WHEN I WAS A LIAR

I lied a lot when I was young, but I never thought of myself as a liar. The first time I spoke any particular lie, I generally felt a twinge of uneasiness, nervous that someone might question me. Usually, though, by the second or third telling, I fully believed what I was saying and I’d vociferously defend my lie as truth.

I lied so often that it became the norm. Exaggerations, made up conversations or events, rationalizations. All kinds of lies. It never occurred to me that I was lying, because that’s just the way my mind worked. It went there automatically.

The goal of my lies was always to draw attention to myself, to get people to think more highly of me and/or to like me. I wanted to be smarter and braver and kinder and funnier and more interesting than I believed I was. So I just made myself all those things in my head.

It wasn’t until I was almost thirty years old that I came face-to-face with my own dishonesty. It must have been winter because I remember there were coats hanging on the backs of our folding metal chairs in the church basement where our support group met weekly. Together, we wrestled with the effects of growing up in alcoholic homes.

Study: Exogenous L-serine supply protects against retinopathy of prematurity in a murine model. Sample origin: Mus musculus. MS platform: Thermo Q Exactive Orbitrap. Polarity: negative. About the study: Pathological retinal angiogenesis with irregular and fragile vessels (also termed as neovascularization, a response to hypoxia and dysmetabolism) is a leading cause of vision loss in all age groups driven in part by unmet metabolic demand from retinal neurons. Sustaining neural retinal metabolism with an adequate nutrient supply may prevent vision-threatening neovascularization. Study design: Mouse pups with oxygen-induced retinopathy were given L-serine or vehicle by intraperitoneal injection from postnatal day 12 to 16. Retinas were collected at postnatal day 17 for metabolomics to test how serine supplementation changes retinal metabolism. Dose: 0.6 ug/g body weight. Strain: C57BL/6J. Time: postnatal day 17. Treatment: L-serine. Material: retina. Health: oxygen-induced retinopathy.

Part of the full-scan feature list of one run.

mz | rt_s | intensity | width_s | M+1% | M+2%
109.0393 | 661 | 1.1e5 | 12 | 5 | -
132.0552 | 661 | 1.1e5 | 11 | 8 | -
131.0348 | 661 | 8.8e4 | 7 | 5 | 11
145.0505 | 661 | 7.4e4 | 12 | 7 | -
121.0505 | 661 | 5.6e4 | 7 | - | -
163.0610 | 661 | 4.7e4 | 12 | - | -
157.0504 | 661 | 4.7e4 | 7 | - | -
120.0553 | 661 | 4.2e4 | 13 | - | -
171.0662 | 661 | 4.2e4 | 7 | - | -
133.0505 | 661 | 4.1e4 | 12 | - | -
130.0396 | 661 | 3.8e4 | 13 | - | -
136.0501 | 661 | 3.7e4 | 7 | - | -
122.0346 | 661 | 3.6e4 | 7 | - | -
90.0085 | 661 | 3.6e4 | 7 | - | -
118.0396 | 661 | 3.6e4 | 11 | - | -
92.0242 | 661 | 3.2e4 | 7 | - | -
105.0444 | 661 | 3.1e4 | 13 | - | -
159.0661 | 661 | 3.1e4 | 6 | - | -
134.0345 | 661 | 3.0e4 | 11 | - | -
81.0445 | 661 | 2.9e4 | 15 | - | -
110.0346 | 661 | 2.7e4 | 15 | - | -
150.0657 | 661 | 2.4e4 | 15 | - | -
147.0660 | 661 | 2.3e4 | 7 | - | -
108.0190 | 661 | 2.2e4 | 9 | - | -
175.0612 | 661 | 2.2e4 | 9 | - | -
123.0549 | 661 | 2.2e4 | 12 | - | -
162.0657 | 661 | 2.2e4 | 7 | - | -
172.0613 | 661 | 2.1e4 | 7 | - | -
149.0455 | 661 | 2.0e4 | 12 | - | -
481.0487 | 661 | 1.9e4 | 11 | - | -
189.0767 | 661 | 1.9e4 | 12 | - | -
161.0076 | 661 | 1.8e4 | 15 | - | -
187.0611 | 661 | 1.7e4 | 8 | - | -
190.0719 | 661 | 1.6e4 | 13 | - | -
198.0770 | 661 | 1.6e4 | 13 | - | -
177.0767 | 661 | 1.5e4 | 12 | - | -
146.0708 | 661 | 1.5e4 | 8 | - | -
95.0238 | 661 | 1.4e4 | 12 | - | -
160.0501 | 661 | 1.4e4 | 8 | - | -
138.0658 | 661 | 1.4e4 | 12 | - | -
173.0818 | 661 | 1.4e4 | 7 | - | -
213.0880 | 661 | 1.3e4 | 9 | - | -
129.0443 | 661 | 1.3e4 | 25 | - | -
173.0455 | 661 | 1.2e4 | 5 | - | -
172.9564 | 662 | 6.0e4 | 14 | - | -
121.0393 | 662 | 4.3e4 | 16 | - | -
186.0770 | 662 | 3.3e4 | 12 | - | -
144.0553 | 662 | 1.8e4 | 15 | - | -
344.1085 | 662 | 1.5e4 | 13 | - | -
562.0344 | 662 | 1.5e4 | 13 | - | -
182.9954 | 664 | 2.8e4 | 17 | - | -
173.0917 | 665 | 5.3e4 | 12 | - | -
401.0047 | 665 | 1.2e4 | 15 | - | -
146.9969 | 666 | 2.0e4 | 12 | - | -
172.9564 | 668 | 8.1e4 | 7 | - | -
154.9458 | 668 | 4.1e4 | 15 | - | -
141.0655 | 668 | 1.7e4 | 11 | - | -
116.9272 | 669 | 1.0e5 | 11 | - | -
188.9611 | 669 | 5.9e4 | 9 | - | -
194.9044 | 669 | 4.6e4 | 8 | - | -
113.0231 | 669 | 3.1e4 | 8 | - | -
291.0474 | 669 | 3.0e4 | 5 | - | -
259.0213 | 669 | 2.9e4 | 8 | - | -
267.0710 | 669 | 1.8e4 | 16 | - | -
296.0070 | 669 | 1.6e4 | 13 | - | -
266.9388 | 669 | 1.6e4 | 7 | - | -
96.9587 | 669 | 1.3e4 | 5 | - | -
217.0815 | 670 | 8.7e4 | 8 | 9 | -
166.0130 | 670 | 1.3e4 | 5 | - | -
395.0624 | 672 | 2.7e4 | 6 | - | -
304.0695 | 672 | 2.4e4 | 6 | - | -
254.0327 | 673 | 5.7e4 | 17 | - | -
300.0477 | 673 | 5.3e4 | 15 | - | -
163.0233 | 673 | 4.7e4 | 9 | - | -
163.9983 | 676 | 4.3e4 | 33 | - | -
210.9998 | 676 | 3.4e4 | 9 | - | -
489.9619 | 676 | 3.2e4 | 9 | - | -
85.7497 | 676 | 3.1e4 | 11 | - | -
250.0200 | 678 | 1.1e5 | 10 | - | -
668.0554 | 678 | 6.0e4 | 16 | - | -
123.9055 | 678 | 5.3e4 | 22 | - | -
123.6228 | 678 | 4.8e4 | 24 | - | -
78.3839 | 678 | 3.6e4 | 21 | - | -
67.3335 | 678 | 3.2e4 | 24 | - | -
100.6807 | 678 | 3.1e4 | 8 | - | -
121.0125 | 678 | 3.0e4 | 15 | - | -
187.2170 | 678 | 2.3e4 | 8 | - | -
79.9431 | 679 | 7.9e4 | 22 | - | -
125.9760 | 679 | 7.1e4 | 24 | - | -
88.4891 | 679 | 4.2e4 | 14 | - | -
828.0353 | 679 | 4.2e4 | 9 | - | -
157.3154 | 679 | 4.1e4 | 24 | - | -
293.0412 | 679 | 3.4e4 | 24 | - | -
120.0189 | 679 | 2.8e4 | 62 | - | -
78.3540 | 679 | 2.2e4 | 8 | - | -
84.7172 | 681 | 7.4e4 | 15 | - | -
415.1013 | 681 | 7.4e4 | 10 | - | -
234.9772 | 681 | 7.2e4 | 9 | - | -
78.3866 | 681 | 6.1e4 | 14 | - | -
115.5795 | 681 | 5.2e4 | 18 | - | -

A young blond guy who didn’t often speak sat across the circle from me, squirming. Finally he said tearfully, “I’m feeling a lot of confusion and shame. I lie a lot. I make stuff up. I’m not sure why I do that and I don’t know how to stop.”

The harsh neon lights seemed to dim, and I actually felt as if time had stopped. 

“Oh my God. Oh my God, that’s me,” I said to myself. I’d had no idea.

God has graciously taken away this shortcoming over the years. Once in a blue moon I’ll find myself exaggerating, but I recognize it right away and chuckle fondly at my silly inner child who still wants attention any way she can get it.

It’s so wonderful to know that I will never again have that sinking feeling when someone says, “Wait a minute, I thought you said…”

The President’s Pathology

All this to say that I understand the man in the Oval Office. He is not well. While his disorder is clearly way more complex than mine was, I understand his desperate need for attention.

Sadly, there’s not much chance of the man getting help for his issues. He thinks that psychotherapy is “a crutch” and has said, “I don’t like to analyze myself because I might not like what I see.” Trump is trapped behind a one-way mirror: he sees everything in the world through his own distortions, but he can’t look back inside at himself. It seems that until he’s driven from office one way or another, we are stuck with his pathology.

I just thought you might want to know that I’m pretty sure he believes all his lies. He has to believe them in order to feel OK about himself because underneath, I imagine his self-esteem is about as low as a human being’s could be.

 

Thanks for the WordPress word prompt, one-way.